On Monday, Oil prices plunged lower on the back of China’s economic losses and weak economic data. Additionally, OPEC and its allies strongly believe that the markets currently do not need more oil than they had planned to release in the coming months.
According to reports, Brent Crude had settled down by 1.5 percent or by $1.08. The price had fallen from $69.51 a barrel earlier to $68.14 afterward. On the other hand, U.S. oil had fallen by 1.7 percent or $1.15. It had recovered a little at $67.29 after falling to $65.73.
According to reports, earlier this session, the market had dropped by more than 3 percent. This came after Chinese retail sales coupled with online sales and factory output had slowed sharply for the month of July. It is to be noted that Chinese’s economic data had blatantly missed expectations. Not so robust Chinese economic data came at the backdrop of immense flooding and fresh outbreaks of COVID-19 in various parts of the country. This has immensely disrupted the business activities and has negatively affected the consumers’ confidence.
China, the world’s second-largest economy is the world’s largest oil importer. Last month, Crude oil had again fallen to its lowest level on a daily basis since May 2020. This was due to the cutting and tightening of supplies by independent refiners to cut production in the face of tighter quotas, elevated inventories, and falling profits.
However, it is to be noted that prices rebounded slightly after OPEC+ announced that the Organization of the Petroleum Exporting Countries would not release more oil as there was no robust demand and thus no need for releasing more. The comes despite the U.S. had added pressure to add supplies to keep the oil prices in check.
Additionally, according to reports, two of the OPEC+ sources have emphatically maintained that their claim to curb oil supply has been supported by the International Energy Agency (IEA), which has also indicated towards the fact that there will be not much need for extra oil.
According to the IEA, rising demand for crude products had been reversed after the month of July and was effectively expected to increase at a slower rate. A slower rate of expected increase is expected for the rest of the year as a surge in COVID-19 infections from the Delta variant is expected.
Additionally, according to reports. on the other hand, U.S. oil output from seven major shale formations is effectively and positively expected to rise by about 49,000 barrels per day in the month of September. According to the Energy Information Administration, the growth will be led by the Permian.
But reportedly, the money managers reduced their net-long US option holdings and crude futures in the week to Aug. 10.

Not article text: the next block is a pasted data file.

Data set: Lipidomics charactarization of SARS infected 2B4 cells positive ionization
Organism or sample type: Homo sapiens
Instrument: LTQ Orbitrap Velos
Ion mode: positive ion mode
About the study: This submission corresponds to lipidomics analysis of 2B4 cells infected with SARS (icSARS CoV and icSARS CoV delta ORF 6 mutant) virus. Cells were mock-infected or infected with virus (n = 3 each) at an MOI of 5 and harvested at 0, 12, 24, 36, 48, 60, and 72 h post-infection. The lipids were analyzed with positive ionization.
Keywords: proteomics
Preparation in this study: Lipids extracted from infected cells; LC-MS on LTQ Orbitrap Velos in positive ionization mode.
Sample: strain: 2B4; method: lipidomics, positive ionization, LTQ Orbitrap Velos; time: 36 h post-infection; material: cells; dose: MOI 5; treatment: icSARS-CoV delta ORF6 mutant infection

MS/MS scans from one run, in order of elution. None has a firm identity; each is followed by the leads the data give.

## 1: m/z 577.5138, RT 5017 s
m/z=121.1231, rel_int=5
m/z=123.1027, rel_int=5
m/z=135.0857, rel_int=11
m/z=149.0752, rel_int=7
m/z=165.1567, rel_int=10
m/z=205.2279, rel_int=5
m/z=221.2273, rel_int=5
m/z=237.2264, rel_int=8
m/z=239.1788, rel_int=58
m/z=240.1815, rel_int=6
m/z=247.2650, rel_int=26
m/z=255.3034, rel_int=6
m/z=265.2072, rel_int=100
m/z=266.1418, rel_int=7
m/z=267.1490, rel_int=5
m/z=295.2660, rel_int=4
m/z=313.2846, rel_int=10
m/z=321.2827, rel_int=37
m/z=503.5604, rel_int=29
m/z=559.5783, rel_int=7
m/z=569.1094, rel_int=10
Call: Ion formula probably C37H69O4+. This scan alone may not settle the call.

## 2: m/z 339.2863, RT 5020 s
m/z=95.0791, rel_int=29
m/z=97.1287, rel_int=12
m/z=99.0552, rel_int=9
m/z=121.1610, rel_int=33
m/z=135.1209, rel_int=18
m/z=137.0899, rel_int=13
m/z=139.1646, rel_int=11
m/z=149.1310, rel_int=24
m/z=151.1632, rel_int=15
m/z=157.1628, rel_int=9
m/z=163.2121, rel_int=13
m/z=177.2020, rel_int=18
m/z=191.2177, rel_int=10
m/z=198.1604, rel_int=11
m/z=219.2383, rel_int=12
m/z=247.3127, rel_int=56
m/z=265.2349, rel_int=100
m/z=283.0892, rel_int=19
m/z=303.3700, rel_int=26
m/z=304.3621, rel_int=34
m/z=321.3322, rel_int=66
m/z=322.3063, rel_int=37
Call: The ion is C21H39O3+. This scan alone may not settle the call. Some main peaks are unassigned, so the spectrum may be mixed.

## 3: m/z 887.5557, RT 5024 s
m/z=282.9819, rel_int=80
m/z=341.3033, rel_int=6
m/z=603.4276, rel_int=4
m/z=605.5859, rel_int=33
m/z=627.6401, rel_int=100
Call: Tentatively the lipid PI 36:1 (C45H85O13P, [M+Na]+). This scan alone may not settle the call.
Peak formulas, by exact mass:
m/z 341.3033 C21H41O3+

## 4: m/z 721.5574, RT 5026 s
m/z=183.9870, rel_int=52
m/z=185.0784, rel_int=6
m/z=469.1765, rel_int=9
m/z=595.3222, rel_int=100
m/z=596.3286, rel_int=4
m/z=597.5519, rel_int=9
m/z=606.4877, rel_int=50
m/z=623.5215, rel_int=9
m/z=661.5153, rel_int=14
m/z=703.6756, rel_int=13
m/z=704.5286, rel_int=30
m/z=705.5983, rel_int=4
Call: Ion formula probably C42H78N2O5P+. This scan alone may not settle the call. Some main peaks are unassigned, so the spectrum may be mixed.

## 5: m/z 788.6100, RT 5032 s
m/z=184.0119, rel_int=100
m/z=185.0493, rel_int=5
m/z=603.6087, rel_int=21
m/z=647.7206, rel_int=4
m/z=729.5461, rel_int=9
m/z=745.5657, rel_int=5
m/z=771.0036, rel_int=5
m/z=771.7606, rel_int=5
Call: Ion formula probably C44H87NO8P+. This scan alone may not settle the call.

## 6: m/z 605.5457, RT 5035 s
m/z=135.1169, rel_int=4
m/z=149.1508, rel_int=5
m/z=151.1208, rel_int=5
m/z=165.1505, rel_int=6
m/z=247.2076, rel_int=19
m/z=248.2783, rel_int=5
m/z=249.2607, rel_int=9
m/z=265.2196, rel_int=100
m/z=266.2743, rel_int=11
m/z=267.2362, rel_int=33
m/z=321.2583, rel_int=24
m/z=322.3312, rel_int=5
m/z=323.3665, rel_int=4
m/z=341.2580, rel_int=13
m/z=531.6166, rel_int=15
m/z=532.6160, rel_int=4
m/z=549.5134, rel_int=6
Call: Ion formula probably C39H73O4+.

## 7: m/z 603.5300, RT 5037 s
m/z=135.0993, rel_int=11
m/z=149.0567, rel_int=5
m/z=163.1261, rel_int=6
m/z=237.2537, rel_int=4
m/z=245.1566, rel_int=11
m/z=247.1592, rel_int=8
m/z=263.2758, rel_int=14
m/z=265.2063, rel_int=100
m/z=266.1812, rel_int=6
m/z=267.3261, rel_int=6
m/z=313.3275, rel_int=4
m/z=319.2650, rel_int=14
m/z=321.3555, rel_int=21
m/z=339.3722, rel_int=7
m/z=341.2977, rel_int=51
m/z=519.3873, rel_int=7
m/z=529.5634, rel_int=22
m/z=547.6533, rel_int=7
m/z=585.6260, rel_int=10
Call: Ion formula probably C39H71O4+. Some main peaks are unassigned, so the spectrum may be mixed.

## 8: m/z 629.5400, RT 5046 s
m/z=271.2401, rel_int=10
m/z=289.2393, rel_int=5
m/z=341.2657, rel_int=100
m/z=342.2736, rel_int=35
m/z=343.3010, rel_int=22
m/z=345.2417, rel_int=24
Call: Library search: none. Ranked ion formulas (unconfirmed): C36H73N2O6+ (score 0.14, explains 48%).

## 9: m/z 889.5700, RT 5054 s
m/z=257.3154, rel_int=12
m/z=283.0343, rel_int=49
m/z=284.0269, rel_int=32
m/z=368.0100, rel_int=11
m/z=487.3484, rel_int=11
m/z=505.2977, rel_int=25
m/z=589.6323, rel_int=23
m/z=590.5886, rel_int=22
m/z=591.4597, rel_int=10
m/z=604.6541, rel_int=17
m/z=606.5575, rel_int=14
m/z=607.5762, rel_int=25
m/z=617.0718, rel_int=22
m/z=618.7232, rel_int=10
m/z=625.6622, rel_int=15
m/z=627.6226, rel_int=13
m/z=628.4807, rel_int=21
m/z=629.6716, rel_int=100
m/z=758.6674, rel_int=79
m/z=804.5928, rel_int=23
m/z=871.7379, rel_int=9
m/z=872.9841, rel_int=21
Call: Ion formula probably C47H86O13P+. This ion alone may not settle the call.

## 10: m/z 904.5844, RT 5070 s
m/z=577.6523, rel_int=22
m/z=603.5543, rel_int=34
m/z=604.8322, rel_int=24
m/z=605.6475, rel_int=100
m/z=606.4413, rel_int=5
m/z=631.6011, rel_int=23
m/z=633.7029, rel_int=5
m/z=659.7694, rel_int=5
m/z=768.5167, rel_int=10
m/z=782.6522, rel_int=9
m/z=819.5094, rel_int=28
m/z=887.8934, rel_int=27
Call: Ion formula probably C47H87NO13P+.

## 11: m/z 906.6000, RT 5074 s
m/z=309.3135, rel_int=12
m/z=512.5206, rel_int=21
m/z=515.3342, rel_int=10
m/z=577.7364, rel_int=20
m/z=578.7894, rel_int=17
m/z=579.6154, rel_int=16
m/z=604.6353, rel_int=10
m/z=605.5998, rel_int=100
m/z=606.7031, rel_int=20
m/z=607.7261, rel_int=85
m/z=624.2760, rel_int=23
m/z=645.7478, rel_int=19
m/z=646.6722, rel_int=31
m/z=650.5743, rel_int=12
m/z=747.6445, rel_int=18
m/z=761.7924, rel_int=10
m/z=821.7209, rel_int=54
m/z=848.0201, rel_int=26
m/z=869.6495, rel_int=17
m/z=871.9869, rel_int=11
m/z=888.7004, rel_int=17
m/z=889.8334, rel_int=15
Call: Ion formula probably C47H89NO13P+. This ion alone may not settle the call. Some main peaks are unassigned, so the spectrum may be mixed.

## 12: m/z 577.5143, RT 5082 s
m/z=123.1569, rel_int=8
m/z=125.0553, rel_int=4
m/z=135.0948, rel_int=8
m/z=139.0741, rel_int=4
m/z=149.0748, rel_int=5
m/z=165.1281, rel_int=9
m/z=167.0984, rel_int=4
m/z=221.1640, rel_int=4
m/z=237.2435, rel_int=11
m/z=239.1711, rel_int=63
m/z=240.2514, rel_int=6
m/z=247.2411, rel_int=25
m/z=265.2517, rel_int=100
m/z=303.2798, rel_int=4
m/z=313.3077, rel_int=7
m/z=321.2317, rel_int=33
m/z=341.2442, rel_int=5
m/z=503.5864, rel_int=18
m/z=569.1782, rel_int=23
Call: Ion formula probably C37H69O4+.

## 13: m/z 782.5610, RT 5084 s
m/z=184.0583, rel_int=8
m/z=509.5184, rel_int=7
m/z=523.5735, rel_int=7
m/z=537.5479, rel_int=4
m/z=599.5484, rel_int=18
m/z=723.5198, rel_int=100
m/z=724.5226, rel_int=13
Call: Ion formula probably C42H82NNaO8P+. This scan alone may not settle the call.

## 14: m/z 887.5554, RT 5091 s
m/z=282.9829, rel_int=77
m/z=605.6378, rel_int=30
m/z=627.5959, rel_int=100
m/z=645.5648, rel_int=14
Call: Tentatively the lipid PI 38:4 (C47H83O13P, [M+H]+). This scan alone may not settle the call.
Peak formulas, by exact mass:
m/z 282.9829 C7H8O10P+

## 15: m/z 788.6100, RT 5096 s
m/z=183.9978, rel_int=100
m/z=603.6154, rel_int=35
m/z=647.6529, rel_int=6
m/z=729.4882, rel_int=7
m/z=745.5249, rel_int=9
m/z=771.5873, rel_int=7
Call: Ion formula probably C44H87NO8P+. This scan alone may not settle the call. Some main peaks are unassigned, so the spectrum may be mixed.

This was again due to the similar rhetoric that COVID cases have risen again in gigantic economies, which invariably are the largest importers of oil. Thus, the demand outlook is looking quite unclear. Consequently, traders are increasingly becoming unclear about hedging and locking in prices. Additionally, given China’s economic slowdown indicated by its latest economic growth, such a claim has been invariably strengthened.
This incongruous reporting and decision patterns led to oil prices dipping. It was a fifth-day decline as investors were invariably wary about prospects for stronger fuel demand. An increase in covid positive cases will effectively lead to lockdown in the economy, thus the use of rail, air, and other forms of transport will effectively remain constrained.
The China factor
It is to be noted that China has played an important role in crippling oil supplies and plummeting oil prices in the market. As aforementioned, the economic slowdown has led to a fall in oil prices but China’s floods coupled with severe port congestion and China’s clamp-down on the import quote of private refiners too has contributed to low prices.
India’s strategic petroleum reserve
On the other hand, India too with its economic fallout of the severe Covid-19 outbreak, has led to crippling of oil demand and supply in the economy. With economic fallout that India had witnessed earlier this year, still effectively weighs down on the economy and consumer travel behavior, which will not rebound early in the future.
The world’s third-largest crude importer, India has also started sales of oil to its state-run refiners from its Strategic Petroleum Reserve. Thus, India has initiated a new policy practice to commercialize federal storage by leasing out space.
The Oil demand in the US
Lastly, a stronger dollar has also effectively hit commodities across the board. But how does a strong dollar affect oil demand? it is to be noted that crude is typically priced in dollars therefore a higher and stronger dollar makes oil more expensive which effectively hits oil demand around the world.
But on the brighter side, if official affirmative forecasts are proven right, more supply will hit the United States. According to reports, U.S. shale crude production is optimistically expected to rise to 8.1 million barrels per day for the month of September. On the other hand, this rise in demand for oil will be the highest since the month of April 2020. This forecast has been made by the government’s Energy Information Administration, which released its monthly drilling output report.
Reportedly, crude and gasoline inventories have fallen in the United States in the last week. While distillate stockpiles have likely risen for a third straight.